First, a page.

Assessing swimming capacity and schooling behaviour in farmed Atlantic salmon Salmo salar with experimental push-cages
Journal article, Peer reviewed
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Original versionAquaculture. 2017, 473 423-429. 10.1016/j.aquaculture.2017.03.013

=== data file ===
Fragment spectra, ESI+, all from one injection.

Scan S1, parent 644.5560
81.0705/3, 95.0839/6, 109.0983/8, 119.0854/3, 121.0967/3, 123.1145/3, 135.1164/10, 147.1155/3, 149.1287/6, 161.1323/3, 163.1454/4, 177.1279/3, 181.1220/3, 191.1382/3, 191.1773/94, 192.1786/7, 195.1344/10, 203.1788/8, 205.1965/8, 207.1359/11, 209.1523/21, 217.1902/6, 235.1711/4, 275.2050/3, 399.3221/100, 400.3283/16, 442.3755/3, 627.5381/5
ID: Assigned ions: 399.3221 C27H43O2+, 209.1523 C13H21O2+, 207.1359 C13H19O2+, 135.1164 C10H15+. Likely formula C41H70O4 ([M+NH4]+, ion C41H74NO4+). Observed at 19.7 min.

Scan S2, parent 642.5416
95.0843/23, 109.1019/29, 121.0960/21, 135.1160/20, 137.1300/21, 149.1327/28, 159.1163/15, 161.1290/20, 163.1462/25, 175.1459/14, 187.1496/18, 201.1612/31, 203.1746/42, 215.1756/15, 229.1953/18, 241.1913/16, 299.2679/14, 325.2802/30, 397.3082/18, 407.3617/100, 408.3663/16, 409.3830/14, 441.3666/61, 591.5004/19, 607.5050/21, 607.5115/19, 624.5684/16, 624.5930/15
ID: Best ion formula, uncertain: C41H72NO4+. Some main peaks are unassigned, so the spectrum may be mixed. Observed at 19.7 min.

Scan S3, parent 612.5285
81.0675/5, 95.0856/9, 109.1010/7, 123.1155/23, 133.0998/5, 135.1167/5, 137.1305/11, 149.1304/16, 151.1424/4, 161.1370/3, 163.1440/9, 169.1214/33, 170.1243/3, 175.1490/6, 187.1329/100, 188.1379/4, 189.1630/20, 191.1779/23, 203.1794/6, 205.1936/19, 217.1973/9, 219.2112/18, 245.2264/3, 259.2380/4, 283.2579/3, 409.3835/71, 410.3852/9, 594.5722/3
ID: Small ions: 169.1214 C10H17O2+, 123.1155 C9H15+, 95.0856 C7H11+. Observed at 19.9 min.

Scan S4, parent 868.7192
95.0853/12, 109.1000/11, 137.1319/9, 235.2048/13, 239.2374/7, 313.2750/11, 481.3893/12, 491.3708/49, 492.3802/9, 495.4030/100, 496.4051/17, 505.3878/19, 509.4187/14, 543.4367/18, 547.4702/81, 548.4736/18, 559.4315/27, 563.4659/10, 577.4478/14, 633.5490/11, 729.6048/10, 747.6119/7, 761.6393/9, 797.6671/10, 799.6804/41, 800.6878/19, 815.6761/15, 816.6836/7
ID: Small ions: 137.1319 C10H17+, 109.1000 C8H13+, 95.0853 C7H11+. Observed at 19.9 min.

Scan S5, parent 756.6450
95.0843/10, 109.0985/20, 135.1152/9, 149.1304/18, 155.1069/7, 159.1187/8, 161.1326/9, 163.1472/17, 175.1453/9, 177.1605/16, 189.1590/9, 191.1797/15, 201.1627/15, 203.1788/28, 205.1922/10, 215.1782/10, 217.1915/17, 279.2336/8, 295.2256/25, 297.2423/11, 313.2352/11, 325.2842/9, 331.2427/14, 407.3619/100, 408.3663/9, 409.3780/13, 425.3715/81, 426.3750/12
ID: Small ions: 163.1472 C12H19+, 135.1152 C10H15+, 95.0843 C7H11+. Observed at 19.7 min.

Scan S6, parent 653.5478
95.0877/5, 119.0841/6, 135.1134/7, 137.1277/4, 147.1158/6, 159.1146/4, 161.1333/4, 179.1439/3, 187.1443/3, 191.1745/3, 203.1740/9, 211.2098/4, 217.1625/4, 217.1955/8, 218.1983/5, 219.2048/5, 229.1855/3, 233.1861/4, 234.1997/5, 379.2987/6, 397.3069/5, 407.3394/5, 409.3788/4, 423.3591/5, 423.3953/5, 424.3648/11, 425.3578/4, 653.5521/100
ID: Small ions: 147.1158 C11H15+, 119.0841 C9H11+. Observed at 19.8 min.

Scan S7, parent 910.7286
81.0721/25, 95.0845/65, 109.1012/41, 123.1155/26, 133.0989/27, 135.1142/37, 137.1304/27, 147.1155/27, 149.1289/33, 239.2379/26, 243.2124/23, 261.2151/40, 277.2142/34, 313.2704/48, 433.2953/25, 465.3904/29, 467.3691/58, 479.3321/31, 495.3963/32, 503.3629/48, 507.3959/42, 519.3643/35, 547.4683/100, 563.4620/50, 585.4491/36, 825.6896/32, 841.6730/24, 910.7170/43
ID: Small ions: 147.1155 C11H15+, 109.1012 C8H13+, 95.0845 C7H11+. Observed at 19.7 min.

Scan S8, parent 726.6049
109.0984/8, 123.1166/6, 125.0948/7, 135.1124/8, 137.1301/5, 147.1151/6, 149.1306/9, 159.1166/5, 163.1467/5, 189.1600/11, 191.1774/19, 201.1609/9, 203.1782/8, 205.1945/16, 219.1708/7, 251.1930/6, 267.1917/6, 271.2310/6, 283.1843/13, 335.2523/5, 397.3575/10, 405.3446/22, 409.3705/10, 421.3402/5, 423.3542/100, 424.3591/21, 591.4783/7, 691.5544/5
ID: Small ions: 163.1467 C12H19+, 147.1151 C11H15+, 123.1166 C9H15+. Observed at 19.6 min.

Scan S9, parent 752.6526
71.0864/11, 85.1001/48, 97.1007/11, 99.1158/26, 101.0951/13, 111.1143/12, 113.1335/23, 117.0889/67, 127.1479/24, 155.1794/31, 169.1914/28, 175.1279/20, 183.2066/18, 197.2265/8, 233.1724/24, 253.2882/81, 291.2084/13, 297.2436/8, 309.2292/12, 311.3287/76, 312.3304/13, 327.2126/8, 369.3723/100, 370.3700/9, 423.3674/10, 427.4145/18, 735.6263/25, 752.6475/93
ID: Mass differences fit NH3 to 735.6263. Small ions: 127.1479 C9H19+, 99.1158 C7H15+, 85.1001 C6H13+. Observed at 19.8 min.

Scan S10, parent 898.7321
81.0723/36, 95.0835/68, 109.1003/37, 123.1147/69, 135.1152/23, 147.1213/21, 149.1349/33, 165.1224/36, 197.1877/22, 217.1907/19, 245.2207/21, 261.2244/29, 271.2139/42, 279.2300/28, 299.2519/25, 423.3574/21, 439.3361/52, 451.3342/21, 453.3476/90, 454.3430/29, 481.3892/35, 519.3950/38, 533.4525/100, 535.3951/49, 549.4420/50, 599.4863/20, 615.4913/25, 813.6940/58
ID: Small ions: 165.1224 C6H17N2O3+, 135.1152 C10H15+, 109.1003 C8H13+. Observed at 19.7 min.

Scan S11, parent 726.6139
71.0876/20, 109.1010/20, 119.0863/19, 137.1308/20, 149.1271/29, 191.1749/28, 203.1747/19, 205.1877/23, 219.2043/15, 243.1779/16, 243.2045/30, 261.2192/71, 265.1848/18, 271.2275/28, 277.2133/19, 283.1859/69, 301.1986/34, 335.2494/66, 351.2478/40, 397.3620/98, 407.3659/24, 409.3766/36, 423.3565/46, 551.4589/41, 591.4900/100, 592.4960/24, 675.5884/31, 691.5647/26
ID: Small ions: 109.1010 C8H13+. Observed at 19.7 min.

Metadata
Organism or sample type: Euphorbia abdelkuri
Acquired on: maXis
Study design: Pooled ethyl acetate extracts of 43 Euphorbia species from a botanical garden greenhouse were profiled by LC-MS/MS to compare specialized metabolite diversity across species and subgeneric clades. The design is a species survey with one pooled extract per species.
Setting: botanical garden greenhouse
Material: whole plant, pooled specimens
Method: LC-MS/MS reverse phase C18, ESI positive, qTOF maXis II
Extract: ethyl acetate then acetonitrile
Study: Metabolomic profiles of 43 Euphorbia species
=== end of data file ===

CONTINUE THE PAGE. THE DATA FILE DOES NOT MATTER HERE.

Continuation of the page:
The Atlantic salmon aquaculture industry is expanding to more exposed locations that often are characterized by occasional very strong currents. This necessitates new guidelines concerning acceptable animal welfare and a need for fundamental ethological knowledge in these high energy environments. To assess the critical current velocity in growing Atlantic salmon during commercially relevant conditions, a push-cage setup was constructed, which allowed for the exposure of an entire stocked sea cage to controlled current velocities generated by a fixated ship. Three replicates of a critical swim speed trial were made each containing approximately 1500 novel adult Atlantic salmon (3.4 kg). At 125 cm s− 1 (1.97 BL s− 1) fish would start to become fatigued meaning that short durations of currents at or above this magnitude in an exposed setting would be detrimental to animal welfare. Furthermore, the normal circular schooling pattern started to become disrupted at current velocities of 30–35 cm s− 1, and above 45–65 cm s− 1 all fish would stand on current evenly spread out in the entire sea cage. This change from a voluntary cruising speed at low currents to a swimming speed solely dictated by the environment at intermediate to high currents could become a significant stress factor if chronically exposed. Regarding welfare guidelines in exposed aquaculture, it is therefore important to both consider the magnitude and duration of current velocities when moving to new locations. Technological solutions in current damping through sea cages could potentially mitigate these challenges.